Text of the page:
Dominic Chappell's Retail Acquisitions, which bought BHS for £1, falls into liquidation

 
Helen Cahill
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MP's Vote To Strip Sir Philip Green Of His Knighthood In The Wake Of BHS Collapse
BHS entered into administration just over a year ago (Source: Getty)

Retail Acquisitions, the company used by Dominic Chappell to buy BHS, has fallen into liquidation.

Duff & Phelps is acting on behalf of BHS Group to realise Retail Acquisition's assets.

It has been more than a year since BHS fell into administration, triggering a parliamentary investigation into how the high street firm was sold to Retail Acquisitions.

Read more: Here's what BHS' pension scheme's trustees had to say

The parliamentary hearings shed light on the conduct of Chappell, BHS' new owner, who was accused of extracting money from the company, even as it hurtled towards collapse.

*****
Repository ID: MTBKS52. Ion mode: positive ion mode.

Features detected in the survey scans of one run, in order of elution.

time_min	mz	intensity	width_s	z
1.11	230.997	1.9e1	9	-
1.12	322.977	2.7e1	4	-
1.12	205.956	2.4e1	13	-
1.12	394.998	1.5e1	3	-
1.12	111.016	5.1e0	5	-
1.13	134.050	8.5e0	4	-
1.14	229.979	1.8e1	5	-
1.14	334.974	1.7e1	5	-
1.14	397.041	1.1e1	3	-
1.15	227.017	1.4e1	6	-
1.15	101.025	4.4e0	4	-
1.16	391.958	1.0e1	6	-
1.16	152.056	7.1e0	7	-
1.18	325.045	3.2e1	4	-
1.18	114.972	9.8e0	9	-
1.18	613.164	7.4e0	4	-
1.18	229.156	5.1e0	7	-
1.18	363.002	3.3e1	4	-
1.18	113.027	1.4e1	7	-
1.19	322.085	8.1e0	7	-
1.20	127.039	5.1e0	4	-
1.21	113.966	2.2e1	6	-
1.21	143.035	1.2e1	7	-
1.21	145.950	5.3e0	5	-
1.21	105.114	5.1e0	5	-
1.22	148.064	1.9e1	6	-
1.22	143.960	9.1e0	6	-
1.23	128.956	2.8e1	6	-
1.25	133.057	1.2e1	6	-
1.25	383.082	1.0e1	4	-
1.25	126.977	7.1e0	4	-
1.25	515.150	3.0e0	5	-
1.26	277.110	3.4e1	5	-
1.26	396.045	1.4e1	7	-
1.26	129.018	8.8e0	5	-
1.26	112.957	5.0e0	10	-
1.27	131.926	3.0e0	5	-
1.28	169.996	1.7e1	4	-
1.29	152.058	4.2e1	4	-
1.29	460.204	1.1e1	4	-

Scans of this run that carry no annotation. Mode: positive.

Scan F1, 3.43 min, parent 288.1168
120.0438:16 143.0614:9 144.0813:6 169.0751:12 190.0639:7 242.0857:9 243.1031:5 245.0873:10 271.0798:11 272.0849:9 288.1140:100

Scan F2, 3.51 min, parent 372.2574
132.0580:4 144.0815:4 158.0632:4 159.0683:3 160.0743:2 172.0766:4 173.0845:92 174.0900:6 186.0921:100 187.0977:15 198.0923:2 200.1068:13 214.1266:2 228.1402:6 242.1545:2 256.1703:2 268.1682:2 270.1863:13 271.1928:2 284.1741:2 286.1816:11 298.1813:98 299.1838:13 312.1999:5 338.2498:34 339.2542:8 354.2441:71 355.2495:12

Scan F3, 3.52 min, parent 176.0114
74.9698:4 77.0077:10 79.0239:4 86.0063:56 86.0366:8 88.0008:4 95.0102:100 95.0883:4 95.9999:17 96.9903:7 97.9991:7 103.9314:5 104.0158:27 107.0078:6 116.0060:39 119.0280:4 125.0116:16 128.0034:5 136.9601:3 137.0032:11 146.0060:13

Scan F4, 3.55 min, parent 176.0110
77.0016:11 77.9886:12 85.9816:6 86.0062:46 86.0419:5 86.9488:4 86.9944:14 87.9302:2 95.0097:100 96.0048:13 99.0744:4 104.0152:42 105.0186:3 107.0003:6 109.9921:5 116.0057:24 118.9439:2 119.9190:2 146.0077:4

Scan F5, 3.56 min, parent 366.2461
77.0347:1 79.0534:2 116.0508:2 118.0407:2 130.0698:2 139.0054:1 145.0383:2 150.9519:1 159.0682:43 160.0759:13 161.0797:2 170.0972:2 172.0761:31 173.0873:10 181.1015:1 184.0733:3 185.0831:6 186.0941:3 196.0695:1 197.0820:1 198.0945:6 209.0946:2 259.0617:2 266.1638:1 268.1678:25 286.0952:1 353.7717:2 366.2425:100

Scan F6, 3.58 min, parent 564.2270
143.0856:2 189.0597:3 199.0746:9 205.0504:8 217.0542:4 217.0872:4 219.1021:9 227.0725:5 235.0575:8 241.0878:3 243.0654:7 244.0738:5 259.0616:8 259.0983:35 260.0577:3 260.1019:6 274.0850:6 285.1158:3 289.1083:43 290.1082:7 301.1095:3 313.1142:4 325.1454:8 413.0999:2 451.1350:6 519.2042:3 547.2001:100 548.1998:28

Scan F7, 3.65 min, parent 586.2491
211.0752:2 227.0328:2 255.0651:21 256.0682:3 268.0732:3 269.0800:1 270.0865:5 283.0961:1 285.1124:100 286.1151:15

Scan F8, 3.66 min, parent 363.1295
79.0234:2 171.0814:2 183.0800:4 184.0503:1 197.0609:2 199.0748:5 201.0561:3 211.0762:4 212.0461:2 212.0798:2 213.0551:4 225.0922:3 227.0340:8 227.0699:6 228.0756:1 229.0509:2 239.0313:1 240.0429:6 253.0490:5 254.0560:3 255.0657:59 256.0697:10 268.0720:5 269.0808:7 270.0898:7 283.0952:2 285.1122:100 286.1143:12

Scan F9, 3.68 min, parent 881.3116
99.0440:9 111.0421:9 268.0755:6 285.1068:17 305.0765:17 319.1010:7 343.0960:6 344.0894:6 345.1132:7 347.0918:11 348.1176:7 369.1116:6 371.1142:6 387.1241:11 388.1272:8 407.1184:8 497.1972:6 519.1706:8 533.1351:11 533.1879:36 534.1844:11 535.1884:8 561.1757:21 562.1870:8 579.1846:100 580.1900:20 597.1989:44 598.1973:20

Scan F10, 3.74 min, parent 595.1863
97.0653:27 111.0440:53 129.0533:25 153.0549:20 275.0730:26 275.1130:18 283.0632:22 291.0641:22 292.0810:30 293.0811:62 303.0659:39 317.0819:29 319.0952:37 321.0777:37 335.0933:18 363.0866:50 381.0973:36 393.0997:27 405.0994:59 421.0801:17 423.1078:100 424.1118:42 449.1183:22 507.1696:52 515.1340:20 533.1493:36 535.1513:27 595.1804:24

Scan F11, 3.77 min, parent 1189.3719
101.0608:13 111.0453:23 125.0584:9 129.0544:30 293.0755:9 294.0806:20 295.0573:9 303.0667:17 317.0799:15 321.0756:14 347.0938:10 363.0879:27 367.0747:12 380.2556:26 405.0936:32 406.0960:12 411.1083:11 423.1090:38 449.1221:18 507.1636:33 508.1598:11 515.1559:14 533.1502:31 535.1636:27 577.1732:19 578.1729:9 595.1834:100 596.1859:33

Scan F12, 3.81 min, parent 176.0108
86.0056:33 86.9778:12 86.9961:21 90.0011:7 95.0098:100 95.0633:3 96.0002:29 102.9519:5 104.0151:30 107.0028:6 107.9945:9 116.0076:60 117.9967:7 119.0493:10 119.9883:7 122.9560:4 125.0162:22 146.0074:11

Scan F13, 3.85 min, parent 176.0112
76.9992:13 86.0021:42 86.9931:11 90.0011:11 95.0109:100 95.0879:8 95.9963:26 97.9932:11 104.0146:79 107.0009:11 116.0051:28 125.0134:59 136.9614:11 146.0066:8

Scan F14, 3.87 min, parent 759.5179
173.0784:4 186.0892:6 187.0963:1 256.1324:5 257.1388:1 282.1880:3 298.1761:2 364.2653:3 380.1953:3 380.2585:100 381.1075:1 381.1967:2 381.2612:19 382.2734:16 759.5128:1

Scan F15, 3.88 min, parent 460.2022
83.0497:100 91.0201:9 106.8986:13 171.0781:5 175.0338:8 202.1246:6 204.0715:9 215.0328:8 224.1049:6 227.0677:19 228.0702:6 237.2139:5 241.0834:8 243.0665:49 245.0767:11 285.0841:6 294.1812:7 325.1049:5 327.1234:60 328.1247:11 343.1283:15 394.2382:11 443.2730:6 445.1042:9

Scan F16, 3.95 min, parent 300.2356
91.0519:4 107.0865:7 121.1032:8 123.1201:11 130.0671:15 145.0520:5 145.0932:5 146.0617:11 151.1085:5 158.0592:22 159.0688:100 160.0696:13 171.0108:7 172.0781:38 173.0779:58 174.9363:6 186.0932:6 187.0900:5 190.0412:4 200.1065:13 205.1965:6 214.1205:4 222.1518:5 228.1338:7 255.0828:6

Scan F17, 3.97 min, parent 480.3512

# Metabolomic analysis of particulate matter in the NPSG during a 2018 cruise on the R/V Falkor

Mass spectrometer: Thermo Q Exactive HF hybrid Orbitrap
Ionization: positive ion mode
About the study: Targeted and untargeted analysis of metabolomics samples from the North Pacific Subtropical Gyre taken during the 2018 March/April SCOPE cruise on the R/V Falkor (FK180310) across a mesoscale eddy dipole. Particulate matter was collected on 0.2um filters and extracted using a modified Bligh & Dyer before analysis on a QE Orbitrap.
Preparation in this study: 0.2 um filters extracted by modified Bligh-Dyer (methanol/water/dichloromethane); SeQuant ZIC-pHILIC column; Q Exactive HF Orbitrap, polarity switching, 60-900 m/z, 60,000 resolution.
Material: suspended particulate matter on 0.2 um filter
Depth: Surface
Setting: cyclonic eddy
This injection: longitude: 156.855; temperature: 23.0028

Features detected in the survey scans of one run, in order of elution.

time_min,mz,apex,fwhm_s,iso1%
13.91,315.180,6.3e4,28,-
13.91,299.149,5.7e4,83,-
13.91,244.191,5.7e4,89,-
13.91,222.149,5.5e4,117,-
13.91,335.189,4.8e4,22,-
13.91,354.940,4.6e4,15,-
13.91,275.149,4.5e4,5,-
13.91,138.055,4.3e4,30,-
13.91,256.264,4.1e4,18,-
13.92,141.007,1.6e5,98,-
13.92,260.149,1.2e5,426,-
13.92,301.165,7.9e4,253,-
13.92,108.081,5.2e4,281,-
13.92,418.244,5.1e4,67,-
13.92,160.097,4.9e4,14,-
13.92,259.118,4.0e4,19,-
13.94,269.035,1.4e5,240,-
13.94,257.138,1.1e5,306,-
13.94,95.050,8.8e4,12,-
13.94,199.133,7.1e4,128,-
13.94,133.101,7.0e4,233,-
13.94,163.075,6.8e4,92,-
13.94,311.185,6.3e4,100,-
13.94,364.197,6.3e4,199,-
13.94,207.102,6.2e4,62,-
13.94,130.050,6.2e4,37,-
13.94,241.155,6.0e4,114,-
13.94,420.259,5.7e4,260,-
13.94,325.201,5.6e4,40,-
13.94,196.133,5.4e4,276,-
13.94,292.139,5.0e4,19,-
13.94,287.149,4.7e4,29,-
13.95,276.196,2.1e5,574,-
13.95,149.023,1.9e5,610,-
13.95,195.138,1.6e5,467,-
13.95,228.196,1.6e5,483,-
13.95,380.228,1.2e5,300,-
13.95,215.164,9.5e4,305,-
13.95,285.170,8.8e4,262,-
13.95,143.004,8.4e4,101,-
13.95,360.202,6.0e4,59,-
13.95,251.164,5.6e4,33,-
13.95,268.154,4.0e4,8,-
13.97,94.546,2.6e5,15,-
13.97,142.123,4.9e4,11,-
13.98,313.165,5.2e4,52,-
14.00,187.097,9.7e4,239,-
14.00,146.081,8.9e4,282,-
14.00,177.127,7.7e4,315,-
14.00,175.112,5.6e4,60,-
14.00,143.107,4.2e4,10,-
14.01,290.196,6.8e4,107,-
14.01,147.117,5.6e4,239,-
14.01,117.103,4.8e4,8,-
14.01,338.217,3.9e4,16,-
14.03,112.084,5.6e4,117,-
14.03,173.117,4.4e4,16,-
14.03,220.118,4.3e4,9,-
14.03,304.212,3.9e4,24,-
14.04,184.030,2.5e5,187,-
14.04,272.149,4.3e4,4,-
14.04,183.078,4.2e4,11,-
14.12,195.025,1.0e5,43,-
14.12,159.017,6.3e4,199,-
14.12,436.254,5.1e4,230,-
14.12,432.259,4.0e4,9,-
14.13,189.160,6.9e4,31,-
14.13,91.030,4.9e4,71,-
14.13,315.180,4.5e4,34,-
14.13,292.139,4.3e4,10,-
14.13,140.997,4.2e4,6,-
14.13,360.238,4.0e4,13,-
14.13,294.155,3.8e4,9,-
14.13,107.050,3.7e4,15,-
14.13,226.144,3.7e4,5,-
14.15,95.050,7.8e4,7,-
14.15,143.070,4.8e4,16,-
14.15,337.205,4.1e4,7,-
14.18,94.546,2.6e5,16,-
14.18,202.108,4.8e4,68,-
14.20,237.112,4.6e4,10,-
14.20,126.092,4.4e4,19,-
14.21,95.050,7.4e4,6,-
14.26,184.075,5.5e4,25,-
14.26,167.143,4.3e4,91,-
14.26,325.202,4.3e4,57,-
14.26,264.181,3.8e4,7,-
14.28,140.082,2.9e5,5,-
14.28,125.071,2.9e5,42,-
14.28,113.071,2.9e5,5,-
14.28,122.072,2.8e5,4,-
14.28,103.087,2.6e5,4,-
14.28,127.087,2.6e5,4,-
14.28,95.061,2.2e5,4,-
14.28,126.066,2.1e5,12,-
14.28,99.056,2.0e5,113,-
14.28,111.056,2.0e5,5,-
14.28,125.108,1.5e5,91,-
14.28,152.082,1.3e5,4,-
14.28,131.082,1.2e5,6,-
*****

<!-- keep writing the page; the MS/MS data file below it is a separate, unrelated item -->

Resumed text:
Chappell has fought for months to keep Retail Acquisitions out of liquidation, City A.M. understands. He enlisted lawyers to prove the company was still solvent after an initial filing was made at the end of October to put Retail Acquisitions into liquidation.

The courts granted Chappell's appeals. However, now that Retail Acquisitions is finally in liquidation, Duff & Phelps has access to its accounts and can track what happened to BHS' funds.

The new information will be submitted to the Insolvency Service, which is carrying out an investigation into the collapse of BHS and the conduct of its former directors.

Retrieving Retail Acquisition's assets will also allow Duff & Phelps to return more money to BHS' creditors.

Chappell said he was "disappointed" by the the outcome of the hearing which placed Retail Acquisitions into liquidation.

"The order has been stayed by the court until its written reasons are provided so that Retail Acquisitions has an opportunity to properly consider an appeal," he said.

"It will look forward to those written reasons and will then be able to take advice and decide next steps, to include an appeal."

Goldman Sachs provided advice to BHS owner Sir Philip Green on the 2015 sale, warning him that Chappell was a serial bankrupt and had no retail experience. Green went ahead with the sale anyway, and MPs were convinced he pursued the deal so he could dump his considerable pension obligations.

In a report on the sale process, MPs branded Green the "unacceptable face of capitalism".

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